TORONTO — Environmentalists are urging the Ontario government to deny Nestle a water-taking permit at a well it purchased that was also wanted by Centre Wellington, a small but fast growing community about 100 kilometres west of Toronto.
The township tried to buy the well for its future drinking water supply but lost out to Nestle, which purchased the site as a backup for a well it owns at its bottling plant in nearby Aberfoyle, Ont.
Mayor Kelly Linton won't reveal how much Centre Wellington bid for the Middlebrook well site, but insists it was more than Nestle's conditional offer, which the company made while it waited for permission to test the quality and quantity of the water.
"They didn't outbid us,'' Linton said in an interview. "We put more money on the table and we also had no conditions.''
Nestle bottled water on a store shelf. Activists are urging the Ontario government to deny Nestle a permit for a water well in Centre Wellington that it won in an auction last month. (Photo: Roberto Machado Noa/LightRocket via Getty Images)
But Nestle waived its request to test the water before the sale and didn't even have to match the township's bid because it had right of first refusal on the site, added Linton.
"They just had to remove their conditions,'' he said.
Wellington Water Watchers, a non-profit group dedicated to protecting the local watershed, said the Ontario government has to decide between the competing interests of a huge, multinational company and the public's need for drinking water.
"We now have an example that when water is put out to the highest bidder, it looks like the people are going to lose,'' said Water Watchers' board chairman Mike Nagy.
"The province has to make a very difficult decision here and it's going to be quite a precedent, with the eyes of the world on Canada now.''
Ontario Premier Kathleen Wynne has ordered a review of the province's water-taking permits. (Photo: Hannah Yoon/Canadian Press)
Nestle insists it didn't know it was competing against the township when it waived the conditions and exercised its right of first refusal to buy the well.
But Nagy said there were two reports published that made it clear Centre Wellington, which is designated for greater development under Ontario's Places To Grow Act, would need a new water supply within 10 years.
"It wouldn't have been a great mystery for them to figure out who was bidding for that well,'' he said. "We're determined not to see any permits issued for the site unless it goes to the township because the people are going to need that water.''
Linton said he appreciates the support the community has been getting from environmentalists and the public, but rejected calls for a boycott of Nestle because the company has followed the existing rules.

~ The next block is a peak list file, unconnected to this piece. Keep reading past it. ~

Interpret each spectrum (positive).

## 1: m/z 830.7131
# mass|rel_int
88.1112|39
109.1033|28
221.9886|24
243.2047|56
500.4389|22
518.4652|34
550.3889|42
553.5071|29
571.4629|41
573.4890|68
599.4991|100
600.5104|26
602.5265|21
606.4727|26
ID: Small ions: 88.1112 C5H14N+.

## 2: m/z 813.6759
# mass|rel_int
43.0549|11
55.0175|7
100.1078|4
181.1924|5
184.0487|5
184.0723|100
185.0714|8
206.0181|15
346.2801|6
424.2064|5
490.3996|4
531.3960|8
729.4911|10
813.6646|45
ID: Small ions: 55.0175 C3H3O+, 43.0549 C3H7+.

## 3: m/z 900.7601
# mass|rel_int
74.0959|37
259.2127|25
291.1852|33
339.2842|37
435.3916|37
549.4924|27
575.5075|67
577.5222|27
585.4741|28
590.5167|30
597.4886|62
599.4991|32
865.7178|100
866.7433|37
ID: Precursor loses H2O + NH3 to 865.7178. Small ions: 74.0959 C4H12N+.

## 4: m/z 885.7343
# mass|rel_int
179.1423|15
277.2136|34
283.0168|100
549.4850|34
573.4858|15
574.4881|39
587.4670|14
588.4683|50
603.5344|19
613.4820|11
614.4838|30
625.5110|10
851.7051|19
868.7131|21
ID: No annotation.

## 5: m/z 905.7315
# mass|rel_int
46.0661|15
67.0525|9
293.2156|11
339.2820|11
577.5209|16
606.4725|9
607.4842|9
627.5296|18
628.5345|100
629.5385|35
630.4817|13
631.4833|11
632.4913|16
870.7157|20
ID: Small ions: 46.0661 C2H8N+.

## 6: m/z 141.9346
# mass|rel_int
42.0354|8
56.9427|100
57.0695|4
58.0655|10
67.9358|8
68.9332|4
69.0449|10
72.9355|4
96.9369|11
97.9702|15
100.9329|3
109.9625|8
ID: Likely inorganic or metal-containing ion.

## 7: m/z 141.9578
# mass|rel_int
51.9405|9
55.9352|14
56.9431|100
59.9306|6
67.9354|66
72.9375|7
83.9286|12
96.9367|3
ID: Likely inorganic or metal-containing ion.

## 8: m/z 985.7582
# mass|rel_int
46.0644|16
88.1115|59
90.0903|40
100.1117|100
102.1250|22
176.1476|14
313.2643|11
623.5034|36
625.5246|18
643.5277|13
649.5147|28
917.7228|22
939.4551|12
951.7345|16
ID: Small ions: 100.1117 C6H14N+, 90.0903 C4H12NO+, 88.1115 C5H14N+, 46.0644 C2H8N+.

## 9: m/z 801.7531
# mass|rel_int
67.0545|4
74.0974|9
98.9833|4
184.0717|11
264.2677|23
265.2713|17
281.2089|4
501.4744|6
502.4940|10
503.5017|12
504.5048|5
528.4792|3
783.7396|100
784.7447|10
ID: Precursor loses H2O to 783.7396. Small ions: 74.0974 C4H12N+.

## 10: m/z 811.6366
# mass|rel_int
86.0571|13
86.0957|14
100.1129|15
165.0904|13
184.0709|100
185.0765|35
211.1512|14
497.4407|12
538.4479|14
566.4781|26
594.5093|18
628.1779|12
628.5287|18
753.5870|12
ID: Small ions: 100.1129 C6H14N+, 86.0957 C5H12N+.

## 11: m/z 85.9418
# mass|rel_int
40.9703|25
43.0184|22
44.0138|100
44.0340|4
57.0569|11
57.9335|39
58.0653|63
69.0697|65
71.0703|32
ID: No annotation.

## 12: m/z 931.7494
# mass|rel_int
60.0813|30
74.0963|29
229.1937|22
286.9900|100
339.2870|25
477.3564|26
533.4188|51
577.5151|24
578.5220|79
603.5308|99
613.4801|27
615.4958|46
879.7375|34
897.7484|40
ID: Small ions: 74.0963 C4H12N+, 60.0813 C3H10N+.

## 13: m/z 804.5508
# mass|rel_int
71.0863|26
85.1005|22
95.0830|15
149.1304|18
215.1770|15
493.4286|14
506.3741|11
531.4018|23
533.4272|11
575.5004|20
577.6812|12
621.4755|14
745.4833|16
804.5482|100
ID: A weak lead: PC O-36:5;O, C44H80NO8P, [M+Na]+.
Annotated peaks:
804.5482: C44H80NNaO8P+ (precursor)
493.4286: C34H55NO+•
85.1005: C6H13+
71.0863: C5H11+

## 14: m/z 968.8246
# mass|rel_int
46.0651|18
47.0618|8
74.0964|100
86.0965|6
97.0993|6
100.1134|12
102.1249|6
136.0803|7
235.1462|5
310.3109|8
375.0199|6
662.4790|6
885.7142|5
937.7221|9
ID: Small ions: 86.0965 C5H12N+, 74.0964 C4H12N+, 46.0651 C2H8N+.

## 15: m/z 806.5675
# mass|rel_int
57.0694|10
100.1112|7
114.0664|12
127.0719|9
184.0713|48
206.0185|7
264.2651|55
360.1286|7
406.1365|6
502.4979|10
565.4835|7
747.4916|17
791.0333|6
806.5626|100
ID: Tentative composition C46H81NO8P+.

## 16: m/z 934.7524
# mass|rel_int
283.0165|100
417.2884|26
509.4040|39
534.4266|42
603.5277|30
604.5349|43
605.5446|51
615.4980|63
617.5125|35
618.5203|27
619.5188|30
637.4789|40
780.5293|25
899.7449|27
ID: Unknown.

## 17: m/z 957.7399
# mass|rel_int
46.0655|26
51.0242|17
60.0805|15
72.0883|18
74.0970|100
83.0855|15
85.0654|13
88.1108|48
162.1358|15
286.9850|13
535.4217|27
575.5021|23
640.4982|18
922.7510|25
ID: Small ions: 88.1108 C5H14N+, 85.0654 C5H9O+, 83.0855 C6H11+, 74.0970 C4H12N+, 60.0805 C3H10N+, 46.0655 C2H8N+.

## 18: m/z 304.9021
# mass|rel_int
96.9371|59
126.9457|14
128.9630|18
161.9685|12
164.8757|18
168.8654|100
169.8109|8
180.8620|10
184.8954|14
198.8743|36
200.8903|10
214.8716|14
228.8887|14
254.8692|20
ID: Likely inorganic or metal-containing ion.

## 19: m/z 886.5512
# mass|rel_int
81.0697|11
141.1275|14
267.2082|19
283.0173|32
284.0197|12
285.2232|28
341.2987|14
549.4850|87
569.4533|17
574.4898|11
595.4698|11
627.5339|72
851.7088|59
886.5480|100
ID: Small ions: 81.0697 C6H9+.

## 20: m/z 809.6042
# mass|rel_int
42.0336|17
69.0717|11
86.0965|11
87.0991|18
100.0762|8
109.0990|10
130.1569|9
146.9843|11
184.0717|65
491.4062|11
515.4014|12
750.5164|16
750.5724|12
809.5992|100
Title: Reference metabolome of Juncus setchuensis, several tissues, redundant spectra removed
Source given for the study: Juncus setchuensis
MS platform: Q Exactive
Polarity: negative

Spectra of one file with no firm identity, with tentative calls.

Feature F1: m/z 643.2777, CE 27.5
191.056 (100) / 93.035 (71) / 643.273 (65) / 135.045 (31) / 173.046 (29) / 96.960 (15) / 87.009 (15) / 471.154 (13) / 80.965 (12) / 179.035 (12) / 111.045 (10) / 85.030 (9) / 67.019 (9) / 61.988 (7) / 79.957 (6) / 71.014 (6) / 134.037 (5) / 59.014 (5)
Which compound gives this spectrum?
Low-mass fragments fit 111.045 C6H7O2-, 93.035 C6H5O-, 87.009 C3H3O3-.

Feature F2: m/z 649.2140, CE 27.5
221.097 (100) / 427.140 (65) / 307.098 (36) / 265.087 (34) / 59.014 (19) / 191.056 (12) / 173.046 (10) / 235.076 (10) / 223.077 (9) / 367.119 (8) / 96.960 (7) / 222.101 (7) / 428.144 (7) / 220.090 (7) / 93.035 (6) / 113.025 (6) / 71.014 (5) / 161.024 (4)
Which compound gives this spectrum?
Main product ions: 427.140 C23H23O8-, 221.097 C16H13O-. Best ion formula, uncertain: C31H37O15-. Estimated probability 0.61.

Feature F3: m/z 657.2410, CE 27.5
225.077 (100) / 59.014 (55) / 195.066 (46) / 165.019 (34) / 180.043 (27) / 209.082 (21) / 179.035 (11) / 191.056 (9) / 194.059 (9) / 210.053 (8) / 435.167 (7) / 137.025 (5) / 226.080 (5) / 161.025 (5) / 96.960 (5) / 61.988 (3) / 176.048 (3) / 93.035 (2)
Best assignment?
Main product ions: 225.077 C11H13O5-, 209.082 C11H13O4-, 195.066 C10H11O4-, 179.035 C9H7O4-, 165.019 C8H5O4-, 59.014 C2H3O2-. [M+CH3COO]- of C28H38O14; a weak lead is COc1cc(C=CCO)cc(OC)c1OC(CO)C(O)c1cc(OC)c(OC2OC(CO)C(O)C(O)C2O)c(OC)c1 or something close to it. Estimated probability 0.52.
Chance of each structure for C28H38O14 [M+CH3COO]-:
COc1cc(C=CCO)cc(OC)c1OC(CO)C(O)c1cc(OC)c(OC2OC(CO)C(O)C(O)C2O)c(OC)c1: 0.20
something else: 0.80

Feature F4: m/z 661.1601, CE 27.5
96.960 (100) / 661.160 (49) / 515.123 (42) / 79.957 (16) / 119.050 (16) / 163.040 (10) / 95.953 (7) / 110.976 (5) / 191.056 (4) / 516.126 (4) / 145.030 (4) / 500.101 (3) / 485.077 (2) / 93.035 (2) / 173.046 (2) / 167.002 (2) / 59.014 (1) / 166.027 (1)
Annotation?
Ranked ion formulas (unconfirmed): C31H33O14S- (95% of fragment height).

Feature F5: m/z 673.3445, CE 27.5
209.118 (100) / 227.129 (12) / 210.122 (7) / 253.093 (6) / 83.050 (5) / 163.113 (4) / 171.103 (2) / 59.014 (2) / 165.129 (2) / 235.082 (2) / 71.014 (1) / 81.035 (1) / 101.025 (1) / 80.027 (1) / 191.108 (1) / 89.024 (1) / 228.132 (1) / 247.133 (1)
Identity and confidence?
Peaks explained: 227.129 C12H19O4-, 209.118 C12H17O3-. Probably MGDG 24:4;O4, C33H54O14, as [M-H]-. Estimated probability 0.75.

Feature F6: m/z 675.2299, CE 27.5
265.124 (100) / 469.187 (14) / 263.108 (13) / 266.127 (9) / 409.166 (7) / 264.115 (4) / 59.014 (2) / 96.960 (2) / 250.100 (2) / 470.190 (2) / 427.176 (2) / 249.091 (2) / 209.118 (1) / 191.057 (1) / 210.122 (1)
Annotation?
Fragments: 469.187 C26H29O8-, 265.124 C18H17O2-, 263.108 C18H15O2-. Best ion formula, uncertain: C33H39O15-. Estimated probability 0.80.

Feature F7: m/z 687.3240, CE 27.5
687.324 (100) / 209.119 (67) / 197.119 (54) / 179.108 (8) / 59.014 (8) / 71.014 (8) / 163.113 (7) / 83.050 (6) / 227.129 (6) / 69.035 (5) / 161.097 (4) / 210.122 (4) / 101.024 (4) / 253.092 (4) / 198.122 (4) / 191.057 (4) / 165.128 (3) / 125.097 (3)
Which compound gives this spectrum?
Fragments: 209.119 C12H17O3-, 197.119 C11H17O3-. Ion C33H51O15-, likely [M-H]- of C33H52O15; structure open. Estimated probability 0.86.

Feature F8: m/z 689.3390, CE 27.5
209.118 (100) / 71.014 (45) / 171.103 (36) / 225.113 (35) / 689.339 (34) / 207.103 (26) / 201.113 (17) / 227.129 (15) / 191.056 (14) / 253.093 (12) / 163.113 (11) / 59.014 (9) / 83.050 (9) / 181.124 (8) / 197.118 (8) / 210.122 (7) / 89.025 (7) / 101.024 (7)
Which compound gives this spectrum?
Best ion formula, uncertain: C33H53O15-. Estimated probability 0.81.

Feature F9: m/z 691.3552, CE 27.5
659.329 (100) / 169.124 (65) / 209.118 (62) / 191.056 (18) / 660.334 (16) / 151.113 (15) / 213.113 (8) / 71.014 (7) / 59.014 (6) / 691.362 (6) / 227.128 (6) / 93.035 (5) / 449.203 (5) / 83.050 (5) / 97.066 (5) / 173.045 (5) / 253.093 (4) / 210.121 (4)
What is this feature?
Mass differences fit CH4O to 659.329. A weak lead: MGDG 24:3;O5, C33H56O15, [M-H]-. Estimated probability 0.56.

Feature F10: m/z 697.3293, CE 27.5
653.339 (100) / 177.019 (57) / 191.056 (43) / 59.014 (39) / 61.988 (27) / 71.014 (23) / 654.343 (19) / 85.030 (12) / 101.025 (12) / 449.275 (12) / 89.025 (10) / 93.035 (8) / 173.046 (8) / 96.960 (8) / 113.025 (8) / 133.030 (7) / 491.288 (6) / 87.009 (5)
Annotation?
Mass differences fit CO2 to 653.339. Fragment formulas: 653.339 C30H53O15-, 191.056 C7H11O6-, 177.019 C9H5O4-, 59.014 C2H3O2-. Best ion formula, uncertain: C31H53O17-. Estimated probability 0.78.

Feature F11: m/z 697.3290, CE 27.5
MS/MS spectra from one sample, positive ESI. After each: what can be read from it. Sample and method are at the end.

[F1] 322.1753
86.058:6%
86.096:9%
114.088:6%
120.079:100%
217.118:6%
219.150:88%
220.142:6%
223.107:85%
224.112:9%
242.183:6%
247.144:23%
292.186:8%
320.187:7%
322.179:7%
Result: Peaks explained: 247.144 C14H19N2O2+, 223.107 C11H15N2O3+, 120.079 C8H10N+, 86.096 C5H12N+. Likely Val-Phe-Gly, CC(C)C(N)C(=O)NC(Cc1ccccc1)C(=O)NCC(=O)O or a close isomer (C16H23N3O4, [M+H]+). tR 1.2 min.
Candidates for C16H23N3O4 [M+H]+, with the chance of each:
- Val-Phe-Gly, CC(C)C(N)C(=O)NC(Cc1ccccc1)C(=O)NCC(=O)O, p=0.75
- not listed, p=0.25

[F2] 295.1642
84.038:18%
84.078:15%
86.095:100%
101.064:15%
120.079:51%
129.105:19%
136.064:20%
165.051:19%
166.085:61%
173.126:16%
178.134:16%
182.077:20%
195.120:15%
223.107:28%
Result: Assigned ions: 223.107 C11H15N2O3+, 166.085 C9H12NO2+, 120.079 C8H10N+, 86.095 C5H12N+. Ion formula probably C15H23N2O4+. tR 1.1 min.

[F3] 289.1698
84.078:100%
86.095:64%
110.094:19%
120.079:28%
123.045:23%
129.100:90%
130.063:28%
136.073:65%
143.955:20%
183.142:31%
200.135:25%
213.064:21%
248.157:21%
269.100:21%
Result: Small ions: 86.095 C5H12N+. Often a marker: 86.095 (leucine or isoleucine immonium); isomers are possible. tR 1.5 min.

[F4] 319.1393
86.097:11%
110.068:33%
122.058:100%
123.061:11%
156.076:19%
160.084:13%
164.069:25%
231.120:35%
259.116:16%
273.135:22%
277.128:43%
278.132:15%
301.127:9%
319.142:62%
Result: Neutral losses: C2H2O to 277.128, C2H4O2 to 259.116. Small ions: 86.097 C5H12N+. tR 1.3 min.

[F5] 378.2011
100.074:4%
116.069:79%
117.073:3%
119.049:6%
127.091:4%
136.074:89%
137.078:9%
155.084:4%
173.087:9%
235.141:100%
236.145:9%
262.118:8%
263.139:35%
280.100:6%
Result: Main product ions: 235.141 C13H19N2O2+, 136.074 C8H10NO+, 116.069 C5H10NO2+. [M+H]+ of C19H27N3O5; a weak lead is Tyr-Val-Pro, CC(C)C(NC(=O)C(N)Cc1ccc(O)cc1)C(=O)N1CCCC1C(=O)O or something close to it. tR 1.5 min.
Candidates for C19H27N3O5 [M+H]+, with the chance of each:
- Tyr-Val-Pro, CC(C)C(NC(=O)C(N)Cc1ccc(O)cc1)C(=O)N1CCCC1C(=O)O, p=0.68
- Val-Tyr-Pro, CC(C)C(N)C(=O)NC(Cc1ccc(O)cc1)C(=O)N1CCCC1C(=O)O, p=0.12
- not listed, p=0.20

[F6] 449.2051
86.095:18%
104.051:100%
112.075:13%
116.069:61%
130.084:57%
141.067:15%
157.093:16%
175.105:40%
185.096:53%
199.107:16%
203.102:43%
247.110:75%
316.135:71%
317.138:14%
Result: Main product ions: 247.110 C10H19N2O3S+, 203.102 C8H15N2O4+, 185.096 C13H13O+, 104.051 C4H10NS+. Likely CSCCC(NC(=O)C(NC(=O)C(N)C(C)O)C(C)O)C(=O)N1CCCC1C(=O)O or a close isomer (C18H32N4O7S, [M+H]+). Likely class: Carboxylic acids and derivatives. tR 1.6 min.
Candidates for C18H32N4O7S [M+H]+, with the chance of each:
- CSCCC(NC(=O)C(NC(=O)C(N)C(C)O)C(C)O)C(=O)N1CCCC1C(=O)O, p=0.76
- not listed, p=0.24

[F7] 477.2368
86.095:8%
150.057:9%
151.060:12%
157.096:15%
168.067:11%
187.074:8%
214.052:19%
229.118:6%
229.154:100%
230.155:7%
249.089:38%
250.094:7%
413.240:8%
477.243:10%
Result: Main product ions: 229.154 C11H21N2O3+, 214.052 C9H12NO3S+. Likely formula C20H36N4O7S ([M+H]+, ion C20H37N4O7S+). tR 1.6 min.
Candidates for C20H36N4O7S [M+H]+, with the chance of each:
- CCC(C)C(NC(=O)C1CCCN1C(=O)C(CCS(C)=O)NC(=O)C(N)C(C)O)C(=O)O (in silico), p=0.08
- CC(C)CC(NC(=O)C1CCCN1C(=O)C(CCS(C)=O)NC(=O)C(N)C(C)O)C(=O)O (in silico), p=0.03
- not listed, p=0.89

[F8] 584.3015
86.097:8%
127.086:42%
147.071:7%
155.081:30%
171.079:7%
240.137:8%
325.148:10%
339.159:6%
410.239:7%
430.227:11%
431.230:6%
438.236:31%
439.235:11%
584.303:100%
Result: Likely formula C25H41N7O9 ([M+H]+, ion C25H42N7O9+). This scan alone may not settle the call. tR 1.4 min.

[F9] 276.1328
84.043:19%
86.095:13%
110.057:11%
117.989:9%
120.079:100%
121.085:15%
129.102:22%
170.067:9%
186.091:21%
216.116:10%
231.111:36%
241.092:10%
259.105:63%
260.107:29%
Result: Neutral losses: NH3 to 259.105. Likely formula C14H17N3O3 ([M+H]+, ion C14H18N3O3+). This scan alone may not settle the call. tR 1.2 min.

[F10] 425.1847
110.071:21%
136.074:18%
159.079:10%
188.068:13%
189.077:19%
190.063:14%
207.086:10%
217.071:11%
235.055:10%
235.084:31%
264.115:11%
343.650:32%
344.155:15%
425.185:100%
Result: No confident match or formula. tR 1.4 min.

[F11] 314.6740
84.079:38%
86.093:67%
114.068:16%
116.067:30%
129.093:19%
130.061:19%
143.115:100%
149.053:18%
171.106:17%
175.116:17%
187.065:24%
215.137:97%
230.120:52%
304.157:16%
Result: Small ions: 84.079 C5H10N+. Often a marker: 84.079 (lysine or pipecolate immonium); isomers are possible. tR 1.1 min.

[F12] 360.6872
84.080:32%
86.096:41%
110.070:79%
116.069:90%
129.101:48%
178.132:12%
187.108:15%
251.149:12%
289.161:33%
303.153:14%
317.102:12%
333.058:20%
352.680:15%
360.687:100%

"The focus should be on changing the rules so that it gives municipalities more of an opportunity to take water than anybody else,'' he said. "You can't blame a company that is playing by the rules of the game.''
"We now have an example that when water is put out to the highest bidder, it looks like the people are going to lose."
— Wellington Water Watchers chair Mike Nagy
Meanwhile, Nestle is allowed to keep taking up to 3.6 million litres of water a day for bottling from its well in Aberfoyle while the province reviews its renewal application for a permit that expired in July. Nestle can also take up to another 1.1 million litres a day at a well in Erin, another community in Wellington county.
Municipalities, mines, construction companies and golf courses — in addition to the water-bottling companies — are allowed to take a total of 1.4 trillion litres out of Ontario's surface and ground water supplies every day.
A worker inspects bottles of water at the Nestle Waters Canada plant near Guelph, Ont. on Jan. 16, 2015. (Photo: Kevin Van Paassen/Bloomberg via Getty Images)
Premier Kathleen Wynne ordered a review of the province's water-taking permits to be completed this fall, and said she wants new rules specifically for bottled water companies.
"Water bottling is a different kind of industry and we need to treat it differently," Wynne said earlier this month.
Ontario charges companies just $3.71 for every million litres of water after they pay a permit fee of $750 for low- or medium-risk water takings, or $3,000 for those considered a high risk to cause an adverse environmental impact. British Columbia charges $2.50 for every million litres, while Quebec charges $70.
Critics say simply charging companies more won't protect the water, while some environmentalists are pushing for a total ban on giving permits to companies that remove the water for bottling.
Alex and Tyler Mifflin, stars of "The Water Brothers,'' an eco-adventure TV series commissioned by TVOntario, plan to tie blue ribbons around trees outside the Ontario legislature Friday in a show of support with the people in Centre Wellington in their fight with Nestle.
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